“A often. One of those exceptions is a twenty-first

“A new survey from the European Audiovisual
Observatory (EAO) found that U.S. feature films account for more than
two-thirds of all movies broadcast on European channels. European films make up
just under a third of movies broadcast” (Roxborough, 2017). At the times of
Hollywood dominating European cinema not only in the actual cinemas, but also
at people’s homes through their televisions, it is really rare for a European
film to gain international recognition. And if one does that does not happen
often. One of those exceptions is a twenty-first century star film Amélie (2001).
“This film is part
of an exceptionally successful season of French comedies which have pushed
domestic cinema’s share of the market past Hollywood’s for the first time since
1986” (Vincendeau, Ginette, 2001). This
film was commercially and critically successful and won many awards, such as
nominations for the 2001 Academy Awards, four Cesar Awards, two BAFTA awards
and the European Film Awards. When it was realised, Amélie immediately captured the hearts
of the world to the same extent that the artist did much later. The film and
Audrey Tautou became instantly recognizable. Even today this film continues to
have a huge following as the highest-grossing French language film in the
United States. “The success of Amélie
Poulain is due to Jeunet’s ability to present his nostalgic vision through
high-tech mises en scène and an aesthetic drawn from cartoons and commercials” (Vincendeau, Ginette, 2001). In this
essay I will try to prove these points by examining them in detail.

Amélie is a French language romance comedy film from 2001 about a young woman
strangely enough called Amélie. The first and most important part, that makes
this film stand out and step by step led it to be internationally recognized is
the world of Amélie. She is a shy, Parisian waitress, who decides one day to
suddenly start to orchestrate the lives of the people around her. Amélie’s
character is so introverted, that she lives in her own world, where she does
not really have a contact with the rest of the world. Instead of interacting
with other people she analysis and observes everything around her, which leads
her to a feeling of being out of touch with reality, but keeps her really fascinated with the world around her, where she can find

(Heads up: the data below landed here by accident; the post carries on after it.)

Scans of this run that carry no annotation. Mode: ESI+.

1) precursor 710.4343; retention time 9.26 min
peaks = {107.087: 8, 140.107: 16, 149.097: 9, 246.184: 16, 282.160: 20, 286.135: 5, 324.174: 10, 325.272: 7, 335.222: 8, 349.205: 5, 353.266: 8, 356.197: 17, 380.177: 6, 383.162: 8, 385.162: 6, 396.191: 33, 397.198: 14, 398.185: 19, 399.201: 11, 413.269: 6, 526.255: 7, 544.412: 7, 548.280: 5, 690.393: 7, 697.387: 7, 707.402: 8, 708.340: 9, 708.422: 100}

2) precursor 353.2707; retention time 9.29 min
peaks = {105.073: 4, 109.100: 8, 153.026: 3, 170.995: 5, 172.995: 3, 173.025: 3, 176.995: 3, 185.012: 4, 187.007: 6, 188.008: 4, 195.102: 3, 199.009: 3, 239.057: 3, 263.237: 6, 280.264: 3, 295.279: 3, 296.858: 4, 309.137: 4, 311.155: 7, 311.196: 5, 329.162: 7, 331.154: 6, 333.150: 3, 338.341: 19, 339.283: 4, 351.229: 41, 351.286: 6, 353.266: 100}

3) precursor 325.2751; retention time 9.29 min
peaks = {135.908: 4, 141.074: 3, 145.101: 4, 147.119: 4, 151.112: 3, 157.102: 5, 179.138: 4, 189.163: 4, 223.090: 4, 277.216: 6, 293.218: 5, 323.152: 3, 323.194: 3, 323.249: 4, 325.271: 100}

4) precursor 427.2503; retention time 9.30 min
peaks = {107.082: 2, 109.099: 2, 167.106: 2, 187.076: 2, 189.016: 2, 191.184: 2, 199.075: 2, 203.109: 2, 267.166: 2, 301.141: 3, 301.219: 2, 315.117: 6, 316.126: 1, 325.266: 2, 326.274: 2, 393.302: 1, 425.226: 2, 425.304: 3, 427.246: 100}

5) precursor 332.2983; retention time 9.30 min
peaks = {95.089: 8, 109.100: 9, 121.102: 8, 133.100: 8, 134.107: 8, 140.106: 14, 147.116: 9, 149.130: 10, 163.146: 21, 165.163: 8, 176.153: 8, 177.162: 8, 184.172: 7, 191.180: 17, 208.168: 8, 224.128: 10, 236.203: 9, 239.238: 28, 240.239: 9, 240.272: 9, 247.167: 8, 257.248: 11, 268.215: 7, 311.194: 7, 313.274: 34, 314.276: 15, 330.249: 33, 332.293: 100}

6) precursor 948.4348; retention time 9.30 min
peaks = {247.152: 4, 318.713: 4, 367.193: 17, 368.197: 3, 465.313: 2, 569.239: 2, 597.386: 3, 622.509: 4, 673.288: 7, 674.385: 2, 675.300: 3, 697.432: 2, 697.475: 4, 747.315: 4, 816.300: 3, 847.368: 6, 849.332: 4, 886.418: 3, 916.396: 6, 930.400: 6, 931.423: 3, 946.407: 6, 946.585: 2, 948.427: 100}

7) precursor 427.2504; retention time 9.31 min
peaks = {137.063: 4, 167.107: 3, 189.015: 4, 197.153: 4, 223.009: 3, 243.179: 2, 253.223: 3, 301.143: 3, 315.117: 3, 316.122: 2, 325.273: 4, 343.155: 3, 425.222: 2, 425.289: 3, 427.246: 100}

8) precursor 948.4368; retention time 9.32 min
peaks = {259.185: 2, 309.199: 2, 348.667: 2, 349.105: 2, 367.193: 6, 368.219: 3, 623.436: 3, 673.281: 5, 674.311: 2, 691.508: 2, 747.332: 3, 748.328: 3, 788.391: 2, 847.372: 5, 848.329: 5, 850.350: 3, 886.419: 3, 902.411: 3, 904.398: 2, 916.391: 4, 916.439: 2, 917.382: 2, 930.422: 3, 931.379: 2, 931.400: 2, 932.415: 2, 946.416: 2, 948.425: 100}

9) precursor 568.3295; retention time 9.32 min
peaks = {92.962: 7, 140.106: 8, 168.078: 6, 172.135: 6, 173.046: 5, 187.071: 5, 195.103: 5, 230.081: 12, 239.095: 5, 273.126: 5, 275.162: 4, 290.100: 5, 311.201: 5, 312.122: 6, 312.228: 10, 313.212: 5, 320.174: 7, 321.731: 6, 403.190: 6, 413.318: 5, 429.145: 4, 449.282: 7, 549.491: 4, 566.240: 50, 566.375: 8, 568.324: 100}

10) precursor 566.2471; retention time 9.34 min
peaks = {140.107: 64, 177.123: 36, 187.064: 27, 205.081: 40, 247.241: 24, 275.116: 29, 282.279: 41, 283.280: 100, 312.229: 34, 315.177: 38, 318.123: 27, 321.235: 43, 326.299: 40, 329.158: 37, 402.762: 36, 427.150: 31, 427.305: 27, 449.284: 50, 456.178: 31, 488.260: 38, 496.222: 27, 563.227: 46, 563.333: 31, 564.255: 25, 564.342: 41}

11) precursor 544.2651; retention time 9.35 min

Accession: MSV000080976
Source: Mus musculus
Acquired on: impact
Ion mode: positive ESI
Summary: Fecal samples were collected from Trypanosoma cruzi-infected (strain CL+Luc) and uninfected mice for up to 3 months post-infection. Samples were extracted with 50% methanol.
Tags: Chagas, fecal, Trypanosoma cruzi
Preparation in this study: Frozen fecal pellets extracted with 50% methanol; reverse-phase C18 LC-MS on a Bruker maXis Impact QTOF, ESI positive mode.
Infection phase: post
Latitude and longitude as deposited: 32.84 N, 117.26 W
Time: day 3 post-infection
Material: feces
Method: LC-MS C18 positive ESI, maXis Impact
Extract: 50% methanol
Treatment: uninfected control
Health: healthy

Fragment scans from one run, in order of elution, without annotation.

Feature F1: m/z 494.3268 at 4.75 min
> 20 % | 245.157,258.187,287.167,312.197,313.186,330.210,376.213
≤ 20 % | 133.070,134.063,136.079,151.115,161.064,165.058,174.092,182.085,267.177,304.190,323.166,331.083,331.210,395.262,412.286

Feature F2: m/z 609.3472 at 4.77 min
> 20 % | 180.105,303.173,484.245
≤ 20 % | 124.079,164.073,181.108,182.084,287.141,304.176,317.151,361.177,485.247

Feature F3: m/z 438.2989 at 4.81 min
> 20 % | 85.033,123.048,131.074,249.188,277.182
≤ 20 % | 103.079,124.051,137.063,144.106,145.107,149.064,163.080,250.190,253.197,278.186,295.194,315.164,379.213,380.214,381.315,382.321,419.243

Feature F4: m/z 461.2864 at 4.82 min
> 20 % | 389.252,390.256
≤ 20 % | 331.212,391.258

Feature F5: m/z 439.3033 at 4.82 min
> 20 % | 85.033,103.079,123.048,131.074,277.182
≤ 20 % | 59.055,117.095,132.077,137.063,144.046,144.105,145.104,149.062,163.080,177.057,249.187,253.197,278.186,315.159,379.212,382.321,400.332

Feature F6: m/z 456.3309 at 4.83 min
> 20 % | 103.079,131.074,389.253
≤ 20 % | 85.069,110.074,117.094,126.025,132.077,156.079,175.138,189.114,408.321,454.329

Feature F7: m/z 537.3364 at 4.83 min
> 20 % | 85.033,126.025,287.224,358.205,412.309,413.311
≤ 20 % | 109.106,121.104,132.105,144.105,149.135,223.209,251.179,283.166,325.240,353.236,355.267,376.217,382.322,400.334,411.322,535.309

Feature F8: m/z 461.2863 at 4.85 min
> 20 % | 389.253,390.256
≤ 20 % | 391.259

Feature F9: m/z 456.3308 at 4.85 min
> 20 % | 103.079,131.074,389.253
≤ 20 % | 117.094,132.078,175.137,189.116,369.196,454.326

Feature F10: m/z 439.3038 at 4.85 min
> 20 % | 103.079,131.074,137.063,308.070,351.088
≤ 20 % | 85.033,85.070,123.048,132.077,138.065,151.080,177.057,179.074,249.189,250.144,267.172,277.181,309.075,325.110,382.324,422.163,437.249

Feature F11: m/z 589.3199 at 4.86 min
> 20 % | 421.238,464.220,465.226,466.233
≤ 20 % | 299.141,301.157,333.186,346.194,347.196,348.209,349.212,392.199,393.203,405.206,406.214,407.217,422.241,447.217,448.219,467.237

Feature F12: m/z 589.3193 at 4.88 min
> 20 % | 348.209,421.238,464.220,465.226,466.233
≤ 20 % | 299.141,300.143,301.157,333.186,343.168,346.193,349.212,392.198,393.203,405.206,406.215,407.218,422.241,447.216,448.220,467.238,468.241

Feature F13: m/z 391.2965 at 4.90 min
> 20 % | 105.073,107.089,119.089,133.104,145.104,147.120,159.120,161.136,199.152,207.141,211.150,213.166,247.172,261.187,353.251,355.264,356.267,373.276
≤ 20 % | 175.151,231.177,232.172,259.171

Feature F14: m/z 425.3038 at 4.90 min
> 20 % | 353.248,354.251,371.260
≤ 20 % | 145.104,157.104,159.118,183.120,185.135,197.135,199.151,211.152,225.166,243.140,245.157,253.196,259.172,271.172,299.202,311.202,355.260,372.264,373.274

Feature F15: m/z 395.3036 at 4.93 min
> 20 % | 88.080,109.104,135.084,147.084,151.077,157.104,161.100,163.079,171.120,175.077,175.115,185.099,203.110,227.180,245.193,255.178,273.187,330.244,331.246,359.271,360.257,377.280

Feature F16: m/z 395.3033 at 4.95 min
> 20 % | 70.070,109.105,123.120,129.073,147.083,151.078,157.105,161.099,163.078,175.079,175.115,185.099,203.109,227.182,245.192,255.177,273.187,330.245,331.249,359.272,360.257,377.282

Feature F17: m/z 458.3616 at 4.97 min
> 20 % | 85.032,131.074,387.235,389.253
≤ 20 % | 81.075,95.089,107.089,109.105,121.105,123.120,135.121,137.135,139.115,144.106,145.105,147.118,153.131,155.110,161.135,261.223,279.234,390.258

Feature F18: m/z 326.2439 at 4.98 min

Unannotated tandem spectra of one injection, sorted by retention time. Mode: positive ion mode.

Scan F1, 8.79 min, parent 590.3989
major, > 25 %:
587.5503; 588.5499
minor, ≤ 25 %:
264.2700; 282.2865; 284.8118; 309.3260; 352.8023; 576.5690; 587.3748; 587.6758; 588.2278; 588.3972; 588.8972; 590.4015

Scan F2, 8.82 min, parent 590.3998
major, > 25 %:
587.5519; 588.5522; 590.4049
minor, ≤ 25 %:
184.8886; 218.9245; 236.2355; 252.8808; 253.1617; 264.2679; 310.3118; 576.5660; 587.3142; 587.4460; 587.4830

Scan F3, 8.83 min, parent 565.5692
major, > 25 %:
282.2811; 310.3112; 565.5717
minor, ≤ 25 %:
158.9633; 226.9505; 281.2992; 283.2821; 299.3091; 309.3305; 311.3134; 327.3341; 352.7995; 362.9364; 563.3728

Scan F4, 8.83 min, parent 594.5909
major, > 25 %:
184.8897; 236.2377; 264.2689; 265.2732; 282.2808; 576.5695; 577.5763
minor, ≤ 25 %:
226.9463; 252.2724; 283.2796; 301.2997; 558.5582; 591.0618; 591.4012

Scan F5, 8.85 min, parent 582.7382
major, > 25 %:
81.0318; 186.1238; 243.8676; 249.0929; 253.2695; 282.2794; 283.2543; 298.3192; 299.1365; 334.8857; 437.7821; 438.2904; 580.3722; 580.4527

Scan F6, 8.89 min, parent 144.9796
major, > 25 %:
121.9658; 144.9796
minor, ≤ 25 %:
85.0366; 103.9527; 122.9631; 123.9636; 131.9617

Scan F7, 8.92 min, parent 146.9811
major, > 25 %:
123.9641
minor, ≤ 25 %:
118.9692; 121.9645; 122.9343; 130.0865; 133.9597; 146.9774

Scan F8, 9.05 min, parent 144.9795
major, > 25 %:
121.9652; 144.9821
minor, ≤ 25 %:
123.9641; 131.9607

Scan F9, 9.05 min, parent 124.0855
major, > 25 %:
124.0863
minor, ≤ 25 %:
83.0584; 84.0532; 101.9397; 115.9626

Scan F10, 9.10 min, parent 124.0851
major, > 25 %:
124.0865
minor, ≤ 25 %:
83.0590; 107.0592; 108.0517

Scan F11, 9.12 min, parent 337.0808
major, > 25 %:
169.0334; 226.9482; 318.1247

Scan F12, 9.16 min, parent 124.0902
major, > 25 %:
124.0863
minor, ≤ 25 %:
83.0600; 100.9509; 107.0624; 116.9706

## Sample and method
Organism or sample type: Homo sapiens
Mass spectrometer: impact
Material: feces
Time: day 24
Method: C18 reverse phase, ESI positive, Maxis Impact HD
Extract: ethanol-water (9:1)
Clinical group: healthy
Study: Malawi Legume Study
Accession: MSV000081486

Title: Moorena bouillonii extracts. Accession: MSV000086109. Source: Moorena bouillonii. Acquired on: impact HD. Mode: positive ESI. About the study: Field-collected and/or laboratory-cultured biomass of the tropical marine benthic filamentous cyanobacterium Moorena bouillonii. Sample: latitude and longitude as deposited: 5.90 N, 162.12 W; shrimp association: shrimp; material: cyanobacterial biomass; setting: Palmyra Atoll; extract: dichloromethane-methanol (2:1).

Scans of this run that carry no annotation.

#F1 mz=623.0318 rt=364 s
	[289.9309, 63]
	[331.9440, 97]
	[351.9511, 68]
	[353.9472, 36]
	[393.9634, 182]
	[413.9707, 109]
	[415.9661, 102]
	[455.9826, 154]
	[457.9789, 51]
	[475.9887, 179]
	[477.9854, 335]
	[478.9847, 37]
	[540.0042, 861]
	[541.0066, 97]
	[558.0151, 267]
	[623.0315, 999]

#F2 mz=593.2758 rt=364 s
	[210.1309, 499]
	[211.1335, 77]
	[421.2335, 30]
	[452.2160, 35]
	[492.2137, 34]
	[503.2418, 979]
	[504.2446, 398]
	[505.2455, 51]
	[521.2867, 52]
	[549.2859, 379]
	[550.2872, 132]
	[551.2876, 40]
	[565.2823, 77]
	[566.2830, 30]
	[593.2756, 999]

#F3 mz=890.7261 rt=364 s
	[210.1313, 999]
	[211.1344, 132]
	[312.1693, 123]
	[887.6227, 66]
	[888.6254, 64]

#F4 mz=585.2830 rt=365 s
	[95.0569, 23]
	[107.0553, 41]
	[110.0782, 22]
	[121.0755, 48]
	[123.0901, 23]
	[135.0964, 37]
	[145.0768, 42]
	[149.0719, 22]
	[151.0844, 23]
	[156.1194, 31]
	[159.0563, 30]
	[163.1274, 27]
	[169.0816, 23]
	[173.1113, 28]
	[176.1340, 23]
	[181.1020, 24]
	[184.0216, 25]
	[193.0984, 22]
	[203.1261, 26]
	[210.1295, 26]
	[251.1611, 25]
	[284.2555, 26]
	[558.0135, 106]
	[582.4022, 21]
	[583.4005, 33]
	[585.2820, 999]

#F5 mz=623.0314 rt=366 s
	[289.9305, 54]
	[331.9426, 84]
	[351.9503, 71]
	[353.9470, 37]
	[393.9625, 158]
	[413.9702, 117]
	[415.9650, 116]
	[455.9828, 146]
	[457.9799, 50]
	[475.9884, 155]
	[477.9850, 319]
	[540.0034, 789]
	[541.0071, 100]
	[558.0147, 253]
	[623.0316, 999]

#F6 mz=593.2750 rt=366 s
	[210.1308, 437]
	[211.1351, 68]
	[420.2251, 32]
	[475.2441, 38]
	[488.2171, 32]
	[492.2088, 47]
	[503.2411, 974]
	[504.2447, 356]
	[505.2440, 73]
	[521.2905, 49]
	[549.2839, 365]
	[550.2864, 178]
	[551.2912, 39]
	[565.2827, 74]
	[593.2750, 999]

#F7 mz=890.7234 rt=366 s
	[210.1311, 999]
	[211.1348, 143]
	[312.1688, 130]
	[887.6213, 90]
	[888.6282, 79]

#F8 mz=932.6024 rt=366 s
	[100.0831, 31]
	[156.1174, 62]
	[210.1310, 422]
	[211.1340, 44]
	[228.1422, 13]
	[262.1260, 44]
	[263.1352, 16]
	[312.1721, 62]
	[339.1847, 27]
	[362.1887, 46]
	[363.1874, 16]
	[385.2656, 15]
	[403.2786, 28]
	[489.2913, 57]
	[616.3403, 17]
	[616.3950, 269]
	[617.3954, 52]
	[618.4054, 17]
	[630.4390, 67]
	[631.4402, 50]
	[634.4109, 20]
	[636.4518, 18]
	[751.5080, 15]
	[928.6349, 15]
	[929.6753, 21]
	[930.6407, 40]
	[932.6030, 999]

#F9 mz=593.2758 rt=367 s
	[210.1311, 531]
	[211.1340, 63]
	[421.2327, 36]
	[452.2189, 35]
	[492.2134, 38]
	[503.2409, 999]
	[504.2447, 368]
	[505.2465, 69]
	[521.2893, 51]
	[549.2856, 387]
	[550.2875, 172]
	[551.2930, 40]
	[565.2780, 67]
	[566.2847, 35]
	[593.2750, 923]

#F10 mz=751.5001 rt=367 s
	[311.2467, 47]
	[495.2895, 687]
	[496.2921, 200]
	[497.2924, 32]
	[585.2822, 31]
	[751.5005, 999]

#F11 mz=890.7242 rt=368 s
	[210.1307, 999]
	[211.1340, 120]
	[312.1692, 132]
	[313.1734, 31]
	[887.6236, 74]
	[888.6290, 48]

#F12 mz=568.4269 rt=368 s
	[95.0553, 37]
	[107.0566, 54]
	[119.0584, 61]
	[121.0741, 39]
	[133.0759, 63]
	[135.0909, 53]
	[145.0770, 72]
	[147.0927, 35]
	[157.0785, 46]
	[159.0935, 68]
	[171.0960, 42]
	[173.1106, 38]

pleasures in the smallest things, like sinking her hand in grain. “Amélie is one of those films that never stops reassuring the audience that
it’s on their side, taking them firmly by the hand and leading them” (Bonnaud, 2011) to the world of hers. And it is so mesmerizing and unique, that it
attracts even the dullest people. “Amélie delivers
merely a pleasurable fantasy of infantile satisfactions” (Dudley, 2004, 31). Director Jean-Pierre
Jeunet wrote the part of Amélie for a British actress Emily Watson, but
apparently her French was not up to scratch and she had scheduling conflicts.
So, the role ultimately went to the young and very lovely Audrey Tautou.
Probably, many people could not even imagine this film without her in it now. The
film is incredibly light and playful and the performance Audrey Tautou gives in
it complements the surroundings of the film and we get to know every nuance of
her character commonly told to us through an incredibly long narration sequence
that intermittently pops up throughout the film. Tautou runs with it with all
sorts of playful glances of the camera and has subtle movements that spell out
a whole load of emotion. This film needed a likeable actress for the audience
to really buy into the quirky world that Jean-Pierre Jeunet sets up and Audrey
Tautou passes with flying colours.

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Alongside Amélie is a whole host
of supporting characters that make up the microcosm that is Montmartre. And
every one of them seems to have a slight personality disorder that this film
only exaggerates for comic effect. We have a jealous ex-boyfriend, who records
all his ex’s movements on a little tape recorder. And then we have a tragic